Walter C. Long

Founder & Board Member

Walter C. Long, an attorney practicing appellate law in Austin, Texas, founded the Texas After Violence Project in 2007 hoping it might help foster dialogue between Texans on all sides of the death penalty debate about the human needs revealed in the stories collected by the project, so that Texans might move beyond polarized discussions and seek together a less violent future. With strong interests in human rights and restorative justice, Walter has found that his most rewarding work as an attorney has been past years of litigation on the juvenile death penalty issue and more recent law/psychology public policy advocacy for recognition of the death penalty as a trauma-inducing system and a public health concern. In addition to continuing to conduct litigation, Walter completed a master’s degree in 2014 in counseling psychology. He also has degrees from the University of Texas at Austin in history, literature, and law, and an MA in religion from a Presbyterian seminary. He has published articles on ethics, psychology, religion, literature, refugee policy, and capital punishment.

Rebecca Lorins

Advisory Board Member and Former Director

Rebecca Lorins is an educator who is committed to bridging community initiatives and higher education. Currently, she is an assistant professor in the College of Arts and Humanities at the University of Juba, South Sudan. Rebecca earned her PhD in comparative literature in 2007 from the University of Texas at Austin with an interdisciplinary dissertation on a (South) Sudanese cultural center that used theatre as a vehicle for peacebuilding, cultural revival and social change.  Rebecca earned a BA from Oberlin College. She was a 2011 fellow at Columbia University’s Center for Oral History Summer Institute, and a 2013 fellow at Eastern Mennonite University’s Summer Peacebuilding Institute.

Rebecca previously served in various capacities at the Texas After Violence Project for over five years, as volunteer, board member, program director, acting director and now, in an advisory role. She credits TAVP with helping her see Texas anew–activating a deeper sense of belonging–and deepening her interest in oral history as a research methodology that can uncover otherwise buried connections between people, places, and moments in time, mediating conflict and transforming individuals and communities.

Louis Akin

Advisory Board Member and Past President

Louis L. Akin is a Crime Scene Reconstruction expert and Licensed Private Investigator with twenty-five years of experience. He has worked on more than 200 homicide cases in twelve states. He is a member of the American Academy of Forensic Sciences, the Homicide Research Working Group, and the National Defense Investigators Association. He is the former Crime Scene Consultant for the Webb County Medical Examiner’s Office, former member of the Austin City College Criminal Justice Board, former Regional Director of the Texas Association of Licensed Investigators, and current President of the Texas After Violence Project. He was Chairman of the West Texas ACLU from 1985 to 1989 and is a former police officer and firefighter. He received a B.A. in American Studies from the University of Texas at Austin.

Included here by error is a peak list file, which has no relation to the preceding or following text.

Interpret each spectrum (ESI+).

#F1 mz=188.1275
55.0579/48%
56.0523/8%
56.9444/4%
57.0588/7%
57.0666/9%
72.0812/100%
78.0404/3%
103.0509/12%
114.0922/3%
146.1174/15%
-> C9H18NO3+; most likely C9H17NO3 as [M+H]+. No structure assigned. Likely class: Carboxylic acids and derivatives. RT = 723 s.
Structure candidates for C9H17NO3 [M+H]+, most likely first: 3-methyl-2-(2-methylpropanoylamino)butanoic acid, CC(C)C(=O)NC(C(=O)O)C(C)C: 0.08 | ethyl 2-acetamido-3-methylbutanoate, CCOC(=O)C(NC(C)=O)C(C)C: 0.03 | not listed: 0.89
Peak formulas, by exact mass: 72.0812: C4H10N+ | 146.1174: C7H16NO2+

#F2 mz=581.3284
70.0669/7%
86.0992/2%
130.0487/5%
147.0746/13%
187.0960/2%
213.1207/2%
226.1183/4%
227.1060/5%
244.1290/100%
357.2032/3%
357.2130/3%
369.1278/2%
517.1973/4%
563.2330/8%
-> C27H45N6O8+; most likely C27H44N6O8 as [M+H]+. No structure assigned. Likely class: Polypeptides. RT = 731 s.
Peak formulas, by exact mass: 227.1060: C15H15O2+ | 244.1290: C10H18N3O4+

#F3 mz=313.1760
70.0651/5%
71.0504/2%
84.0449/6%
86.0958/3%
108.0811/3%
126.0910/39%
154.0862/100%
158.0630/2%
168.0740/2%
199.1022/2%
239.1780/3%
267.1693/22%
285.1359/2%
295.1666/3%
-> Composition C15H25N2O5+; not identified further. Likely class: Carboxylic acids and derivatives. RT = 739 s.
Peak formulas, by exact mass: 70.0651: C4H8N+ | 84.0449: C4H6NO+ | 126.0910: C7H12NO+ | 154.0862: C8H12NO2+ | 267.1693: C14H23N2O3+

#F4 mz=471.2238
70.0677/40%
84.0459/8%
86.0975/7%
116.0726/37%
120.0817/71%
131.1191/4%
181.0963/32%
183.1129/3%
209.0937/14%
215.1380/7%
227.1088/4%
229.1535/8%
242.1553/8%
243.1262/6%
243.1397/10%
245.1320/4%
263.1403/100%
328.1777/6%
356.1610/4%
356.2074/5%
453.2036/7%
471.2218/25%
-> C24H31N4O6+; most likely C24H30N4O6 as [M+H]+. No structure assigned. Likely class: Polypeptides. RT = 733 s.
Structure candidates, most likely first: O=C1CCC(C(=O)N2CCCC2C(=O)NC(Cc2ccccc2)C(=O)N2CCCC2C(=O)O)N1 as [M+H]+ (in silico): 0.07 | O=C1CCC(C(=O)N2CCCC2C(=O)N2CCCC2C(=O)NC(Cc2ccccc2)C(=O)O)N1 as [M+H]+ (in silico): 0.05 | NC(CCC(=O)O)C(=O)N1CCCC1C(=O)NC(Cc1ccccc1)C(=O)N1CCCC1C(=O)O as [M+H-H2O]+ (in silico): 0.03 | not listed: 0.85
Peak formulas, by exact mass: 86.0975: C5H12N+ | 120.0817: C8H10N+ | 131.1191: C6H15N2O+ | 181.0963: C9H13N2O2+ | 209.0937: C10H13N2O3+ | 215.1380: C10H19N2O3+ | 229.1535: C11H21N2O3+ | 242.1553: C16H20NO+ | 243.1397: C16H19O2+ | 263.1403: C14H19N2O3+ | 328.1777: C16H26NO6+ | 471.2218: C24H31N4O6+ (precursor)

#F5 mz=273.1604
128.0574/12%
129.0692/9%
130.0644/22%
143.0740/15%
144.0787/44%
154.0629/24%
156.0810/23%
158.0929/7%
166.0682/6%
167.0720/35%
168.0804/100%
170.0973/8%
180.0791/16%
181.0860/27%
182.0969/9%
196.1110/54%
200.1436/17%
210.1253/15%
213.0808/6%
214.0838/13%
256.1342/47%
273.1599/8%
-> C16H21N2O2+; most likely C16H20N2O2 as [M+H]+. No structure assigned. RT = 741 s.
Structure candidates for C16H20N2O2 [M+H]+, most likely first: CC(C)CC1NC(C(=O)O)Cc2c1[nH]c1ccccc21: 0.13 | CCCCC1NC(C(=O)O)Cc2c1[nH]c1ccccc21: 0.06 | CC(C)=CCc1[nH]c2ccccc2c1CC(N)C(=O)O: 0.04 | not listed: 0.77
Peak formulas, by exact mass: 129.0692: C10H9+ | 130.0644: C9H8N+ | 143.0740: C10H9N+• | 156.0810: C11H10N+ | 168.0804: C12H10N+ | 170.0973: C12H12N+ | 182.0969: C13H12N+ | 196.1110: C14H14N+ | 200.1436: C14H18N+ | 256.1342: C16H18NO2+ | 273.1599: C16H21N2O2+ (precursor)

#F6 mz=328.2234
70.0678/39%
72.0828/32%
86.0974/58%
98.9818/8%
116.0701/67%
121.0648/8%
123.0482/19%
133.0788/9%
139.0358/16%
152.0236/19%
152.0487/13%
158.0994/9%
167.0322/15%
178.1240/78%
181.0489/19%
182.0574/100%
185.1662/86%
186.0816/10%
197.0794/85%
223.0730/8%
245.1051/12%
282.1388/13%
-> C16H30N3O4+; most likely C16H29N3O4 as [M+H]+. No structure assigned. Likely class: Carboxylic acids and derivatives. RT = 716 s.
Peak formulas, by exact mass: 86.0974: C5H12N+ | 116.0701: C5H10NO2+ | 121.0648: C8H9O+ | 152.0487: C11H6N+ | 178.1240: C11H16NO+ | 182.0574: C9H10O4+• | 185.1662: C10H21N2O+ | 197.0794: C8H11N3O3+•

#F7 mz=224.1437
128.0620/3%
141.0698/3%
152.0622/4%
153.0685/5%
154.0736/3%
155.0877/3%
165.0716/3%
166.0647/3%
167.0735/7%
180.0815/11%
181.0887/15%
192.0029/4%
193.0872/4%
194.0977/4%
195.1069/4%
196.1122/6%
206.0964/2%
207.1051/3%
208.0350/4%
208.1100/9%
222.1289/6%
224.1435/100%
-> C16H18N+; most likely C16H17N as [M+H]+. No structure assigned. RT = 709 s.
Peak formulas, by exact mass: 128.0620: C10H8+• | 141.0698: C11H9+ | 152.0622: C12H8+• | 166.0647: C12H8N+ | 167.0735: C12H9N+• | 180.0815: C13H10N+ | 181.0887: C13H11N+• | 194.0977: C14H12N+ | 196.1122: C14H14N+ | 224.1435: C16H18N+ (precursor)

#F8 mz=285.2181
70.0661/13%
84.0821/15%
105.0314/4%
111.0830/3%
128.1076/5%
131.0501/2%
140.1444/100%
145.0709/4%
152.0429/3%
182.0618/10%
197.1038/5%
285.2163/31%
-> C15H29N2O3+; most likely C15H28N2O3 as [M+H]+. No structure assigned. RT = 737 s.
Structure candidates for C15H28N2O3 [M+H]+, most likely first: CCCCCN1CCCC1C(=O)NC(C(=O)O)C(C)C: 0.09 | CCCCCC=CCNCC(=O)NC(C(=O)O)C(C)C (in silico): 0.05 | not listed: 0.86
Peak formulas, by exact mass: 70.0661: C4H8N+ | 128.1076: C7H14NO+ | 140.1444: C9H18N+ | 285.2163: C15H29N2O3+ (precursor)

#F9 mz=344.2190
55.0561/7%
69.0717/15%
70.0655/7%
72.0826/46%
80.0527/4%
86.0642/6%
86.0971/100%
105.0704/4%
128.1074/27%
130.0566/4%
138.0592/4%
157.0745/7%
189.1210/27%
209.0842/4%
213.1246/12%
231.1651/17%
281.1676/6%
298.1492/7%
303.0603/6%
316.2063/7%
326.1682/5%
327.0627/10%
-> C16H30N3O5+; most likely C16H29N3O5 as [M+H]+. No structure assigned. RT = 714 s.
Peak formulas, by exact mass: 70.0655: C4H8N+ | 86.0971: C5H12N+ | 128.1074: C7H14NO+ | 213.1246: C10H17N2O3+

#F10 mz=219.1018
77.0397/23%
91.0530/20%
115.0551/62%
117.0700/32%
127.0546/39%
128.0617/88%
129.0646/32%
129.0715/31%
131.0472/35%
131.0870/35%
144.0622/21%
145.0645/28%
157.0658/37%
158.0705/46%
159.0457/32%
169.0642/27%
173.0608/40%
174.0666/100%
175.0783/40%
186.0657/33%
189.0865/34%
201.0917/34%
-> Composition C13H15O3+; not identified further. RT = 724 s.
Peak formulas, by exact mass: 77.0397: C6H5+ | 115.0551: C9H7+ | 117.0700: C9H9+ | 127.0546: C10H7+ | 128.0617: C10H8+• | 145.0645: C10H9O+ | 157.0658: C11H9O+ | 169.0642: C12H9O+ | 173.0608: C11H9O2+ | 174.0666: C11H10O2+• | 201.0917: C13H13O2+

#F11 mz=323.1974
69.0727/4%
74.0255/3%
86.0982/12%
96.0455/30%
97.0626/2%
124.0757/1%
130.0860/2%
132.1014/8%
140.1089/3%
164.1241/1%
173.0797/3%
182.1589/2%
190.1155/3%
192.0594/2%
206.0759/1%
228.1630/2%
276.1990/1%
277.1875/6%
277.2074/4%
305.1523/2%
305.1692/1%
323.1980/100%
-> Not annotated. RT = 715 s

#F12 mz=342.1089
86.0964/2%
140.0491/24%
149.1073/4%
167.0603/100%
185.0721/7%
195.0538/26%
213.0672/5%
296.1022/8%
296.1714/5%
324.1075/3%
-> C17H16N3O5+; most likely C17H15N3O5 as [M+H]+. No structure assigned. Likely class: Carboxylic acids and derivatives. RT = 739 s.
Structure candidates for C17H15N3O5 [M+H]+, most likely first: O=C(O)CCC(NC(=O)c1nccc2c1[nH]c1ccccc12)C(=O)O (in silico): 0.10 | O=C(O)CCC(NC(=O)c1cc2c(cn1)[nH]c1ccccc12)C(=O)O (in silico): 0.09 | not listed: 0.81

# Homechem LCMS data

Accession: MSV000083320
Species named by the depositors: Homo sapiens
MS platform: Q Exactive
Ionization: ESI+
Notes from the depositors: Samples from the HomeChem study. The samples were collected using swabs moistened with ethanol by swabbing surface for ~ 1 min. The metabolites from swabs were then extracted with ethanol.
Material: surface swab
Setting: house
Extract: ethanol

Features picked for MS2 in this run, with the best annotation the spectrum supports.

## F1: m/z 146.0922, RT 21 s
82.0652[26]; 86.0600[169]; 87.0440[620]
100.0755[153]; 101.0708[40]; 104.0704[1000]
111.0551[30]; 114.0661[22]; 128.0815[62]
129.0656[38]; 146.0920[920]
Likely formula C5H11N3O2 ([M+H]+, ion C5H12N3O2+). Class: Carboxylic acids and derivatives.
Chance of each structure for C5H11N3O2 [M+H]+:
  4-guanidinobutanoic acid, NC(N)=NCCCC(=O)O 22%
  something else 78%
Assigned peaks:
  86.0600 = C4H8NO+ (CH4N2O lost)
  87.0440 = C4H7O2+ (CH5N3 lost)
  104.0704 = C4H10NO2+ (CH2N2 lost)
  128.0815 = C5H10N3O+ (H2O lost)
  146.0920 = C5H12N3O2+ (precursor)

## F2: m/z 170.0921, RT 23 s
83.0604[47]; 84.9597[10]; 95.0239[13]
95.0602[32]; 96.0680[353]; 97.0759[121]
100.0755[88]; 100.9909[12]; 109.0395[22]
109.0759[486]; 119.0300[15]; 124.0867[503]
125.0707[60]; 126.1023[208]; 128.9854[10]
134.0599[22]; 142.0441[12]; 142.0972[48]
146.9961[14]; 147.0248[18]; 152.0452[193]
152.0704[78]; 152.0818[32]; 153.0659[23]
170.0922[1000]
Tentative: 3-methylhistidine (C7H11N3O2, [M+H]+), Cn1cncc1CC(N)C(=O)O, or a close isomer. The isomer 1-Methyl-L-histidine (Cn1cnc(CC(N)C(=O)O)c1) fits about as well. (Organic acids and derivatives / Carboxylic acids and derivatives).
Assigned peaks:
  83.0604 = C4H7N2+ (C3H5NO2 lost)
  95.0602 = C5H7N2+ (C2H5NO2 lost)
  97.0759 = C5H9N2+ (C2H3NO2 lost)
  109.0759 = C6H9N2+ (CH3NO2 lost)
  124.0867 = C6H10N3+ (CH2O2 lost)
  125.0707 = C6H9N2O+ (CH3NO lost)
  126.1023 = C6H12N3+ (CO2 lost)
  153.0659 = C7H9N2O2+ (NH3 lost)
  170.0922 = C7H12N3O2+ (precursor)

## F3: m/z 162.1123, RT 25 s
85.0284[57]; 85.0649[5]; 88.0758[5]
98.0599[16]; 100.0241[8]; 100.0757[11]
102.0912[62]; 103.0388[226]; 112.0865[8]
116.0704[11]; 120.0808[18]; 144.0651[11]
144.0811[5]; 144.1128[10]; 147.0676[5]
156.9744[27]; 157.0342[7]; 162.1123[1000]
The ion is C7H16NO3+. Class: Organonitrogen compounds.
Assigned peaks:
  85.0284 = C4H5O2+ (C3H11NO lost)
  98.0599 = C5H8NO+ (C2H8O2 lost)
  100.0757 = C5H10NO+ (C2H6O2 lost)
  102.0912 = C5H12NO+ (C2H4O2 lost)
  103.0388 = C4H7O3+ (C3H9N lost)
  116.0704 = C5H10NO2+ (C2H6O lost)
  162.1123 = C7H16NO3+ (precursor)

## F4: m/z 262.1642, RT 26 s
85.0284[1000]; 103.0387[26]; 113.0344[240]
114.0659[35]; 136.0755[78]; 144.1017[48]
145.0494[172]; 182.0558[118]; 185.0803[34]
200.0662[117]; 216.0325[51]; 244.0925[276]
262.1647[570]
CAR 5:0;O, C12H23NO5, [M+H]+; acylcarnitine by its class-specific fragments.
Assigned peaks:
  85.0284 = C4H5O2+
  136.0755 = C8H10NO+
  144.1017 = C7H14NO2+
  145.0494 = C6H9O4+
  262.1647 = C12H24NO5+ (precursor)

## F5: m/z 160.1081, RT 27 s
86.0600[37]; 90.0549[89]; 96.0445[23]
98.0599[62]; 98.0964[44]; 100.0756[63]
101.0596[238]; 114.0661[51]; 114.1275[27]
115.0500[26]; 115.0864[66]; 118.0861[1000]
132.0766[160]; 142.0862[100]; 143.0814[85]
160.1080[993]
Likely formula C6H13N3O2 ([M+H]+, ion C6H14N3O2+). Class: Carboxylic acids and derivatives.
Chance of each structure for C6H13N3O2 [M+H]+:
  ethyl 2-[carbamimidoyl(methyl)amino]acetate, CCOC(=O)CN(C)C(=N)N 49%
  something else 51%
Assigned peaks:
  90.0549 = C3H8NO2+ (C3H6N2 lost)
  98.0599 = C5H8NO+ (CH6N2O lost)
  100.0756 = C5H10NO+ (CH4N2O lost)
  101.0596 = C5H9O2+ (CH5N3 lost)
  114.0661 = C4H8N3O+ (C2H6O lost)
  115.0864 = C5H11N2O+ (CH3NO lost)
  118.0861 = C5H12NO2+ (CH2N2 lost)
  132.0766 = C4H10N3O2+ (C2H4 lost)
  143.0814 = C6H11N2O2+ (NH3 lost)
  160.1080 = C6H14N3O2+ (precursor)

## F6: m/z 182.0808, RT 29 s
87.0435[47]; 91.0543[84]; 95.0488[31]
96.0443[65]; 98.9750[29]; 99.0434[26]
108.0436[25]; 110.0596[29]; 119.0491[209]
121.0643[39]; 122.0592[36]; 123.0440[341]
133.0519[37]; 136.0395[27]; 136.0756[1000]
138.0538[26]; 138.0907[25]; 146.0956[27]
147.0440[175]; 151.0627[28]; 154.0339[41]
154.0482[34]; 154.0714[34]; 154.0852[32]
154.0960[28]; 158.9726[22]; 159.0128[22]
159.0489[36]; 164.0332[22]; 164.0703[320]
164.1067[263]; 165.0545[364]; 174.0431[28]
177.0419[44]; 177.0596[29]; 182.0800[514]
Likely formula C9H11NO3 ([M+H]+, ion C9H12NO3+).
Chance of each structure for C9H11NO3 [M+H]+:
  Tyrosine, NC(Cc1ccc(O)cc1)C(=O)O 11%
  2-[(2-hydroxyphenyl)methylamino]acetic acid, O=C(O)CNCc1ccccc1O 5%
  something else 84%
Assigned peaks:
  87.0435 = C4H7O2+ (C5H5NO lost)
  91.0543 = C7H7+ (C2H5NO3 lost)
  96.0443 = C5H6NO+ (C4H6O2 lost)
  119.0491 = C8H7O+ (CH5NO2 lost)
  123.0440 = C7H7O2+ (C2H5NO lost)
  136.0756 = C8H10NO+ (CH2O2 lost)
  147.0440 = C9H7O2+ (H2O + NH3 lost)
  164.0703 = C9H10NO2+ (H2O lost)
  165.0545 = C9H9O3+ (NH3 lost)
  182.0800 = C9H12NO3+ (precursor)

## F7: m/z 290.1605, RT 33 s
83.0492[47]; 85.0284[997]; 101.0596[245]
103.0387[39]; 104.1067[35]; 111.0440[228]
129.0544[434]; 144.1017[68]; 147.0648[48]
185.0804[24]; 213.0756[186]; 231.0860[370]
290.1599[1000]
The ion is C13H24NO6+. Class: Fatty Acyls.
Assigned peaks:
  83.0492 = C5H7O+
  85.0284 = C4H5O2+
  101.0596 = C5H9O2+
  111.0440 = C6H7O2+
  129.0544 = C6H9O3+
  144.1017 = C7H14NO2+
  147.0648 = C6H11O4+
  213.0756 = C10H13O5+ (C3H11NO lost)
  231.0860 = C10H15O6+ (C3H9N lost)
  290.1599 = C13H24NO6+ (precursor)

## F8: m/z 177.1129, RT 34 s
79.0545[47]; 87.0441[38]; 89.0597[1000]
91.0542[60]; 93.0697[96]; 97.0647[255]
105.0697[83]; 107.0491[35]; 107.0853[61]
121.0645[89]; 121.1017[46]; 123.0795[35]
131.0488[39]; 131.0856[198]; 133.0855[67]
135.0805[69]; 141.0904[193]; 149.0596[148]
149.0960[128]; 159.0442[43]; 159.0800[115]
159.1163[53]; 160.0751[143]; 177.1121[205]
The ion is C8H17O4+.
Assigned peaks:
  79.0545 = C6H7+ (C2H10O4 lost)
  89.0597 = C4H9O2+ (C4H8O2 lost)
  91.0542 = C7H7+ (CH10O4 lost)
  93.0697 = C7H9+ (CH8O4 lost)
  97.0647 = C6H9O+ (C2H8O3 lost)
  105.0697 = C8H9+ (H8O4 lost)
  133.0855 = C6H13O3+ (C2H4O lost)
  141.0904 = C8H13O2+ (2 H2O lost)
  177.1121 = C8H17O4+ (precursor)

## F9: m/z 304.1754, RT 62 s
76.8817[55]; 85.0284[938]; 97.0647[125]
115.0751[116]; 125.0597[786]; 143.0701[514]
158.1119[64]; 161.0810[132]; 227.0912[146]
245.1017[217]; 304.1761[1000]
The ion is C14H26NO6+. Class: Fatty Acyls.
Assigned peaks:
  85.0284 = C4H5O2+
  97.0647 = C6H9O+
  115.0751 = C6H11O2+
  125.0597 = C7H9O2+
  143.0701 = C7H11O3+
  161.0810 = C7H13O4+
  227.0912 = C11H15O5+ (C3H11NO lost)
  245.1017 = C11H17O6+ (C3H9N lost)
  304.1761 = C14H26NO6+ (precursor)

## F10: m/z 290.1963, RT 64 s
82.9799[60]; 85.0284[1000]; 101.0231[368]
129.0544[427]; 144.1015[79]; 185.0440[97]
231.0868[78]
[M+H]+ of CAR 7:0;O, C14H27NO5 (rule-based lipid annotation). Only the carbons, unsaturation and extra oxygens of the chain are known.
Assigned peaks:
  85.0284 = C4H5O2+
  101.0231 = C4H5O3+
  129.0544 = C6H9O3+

Connie Habern

Advisory Board Member

Connie Habern holds an M.Ed in Curriculum and Instruction and worked as an Educational Diagnostician in public schools, where she chaired the Admission, Review and Dismissal Committees (ARD/IEP), which included administrators, teachers and parents. She loved collaborating with others to create educational plans so every child could succeed. Since her retirement, she has worked for over twenty years with the Walker County Democrats, where she coordinates fundraising events to support the local headquarters and candidates. She has also recently worked with Habitat for Humanity in Huntsville, Texas, to help fundraise and manage building sites and volunteers. She lives in Houston with her husband, Bill Habern, an attorney specializing in post-conviction law.

A special thank you to all of our former staff, board members, volunteers, and interns that have helped build TAVP over the years.

Kimberly Ambrosini, Maurice Chammah, Tony Cherian, Samantha Frederickson, Carlos Garcia, Virginia Garrard-Burnett, Celeste Henery, Sabina Hinz-Foley, Rebecca Lorins, Steve McKee, Gary Moore, Lydia Crafts Putnam, Antonio Renaud, Virginia Raymond, Christen Smith, Ellen Sweets, and Erin Walter.

Fall 2016:

Alisa Fayne, Ashley Jimenez, and Ilana Smirin.

Spring 2016:

Jane Field, Ilana Smirin, Alexandra Craig, Marcy Marbut, Anahita Pardiwalla, Bertha Faudoa, and Charis Russell.

Spring 2014:

Sharla Biefeld, Lillie Leone, Tu-Uyen Ngoc Nguyen, Blair Robbins, Jessica Rubio and Jordan Weber.

Summer 2013 and Fall 2013:

Simi Aliu, Edgar Arrellano, Bridget Carter, Shane Cruz, Taylor Johnson, Shannon Kintner, Alina Odom, Joanna Vaughn, and Jason Wolcott.

Spring 2013:

Katelyn Allen, Edgar Arrellano, Louis Keller, Shannon Kintner, Anne Kuhnen, Lysette Martinez, Erika Mittag, Courtney Payne, Greg Thomas, and Joanna Vaughn.

Fall 2012:

Anat Benzvi, Maurice Chammah, Shannon Kintner, Sara Malowanczyk, Lysette Martinez, Lizz Melville, Courtney Payne, Adrienne Tramel, and Jason Wolcott.

Summer 2012:

Jacqueline Artis and Aisha Sharif.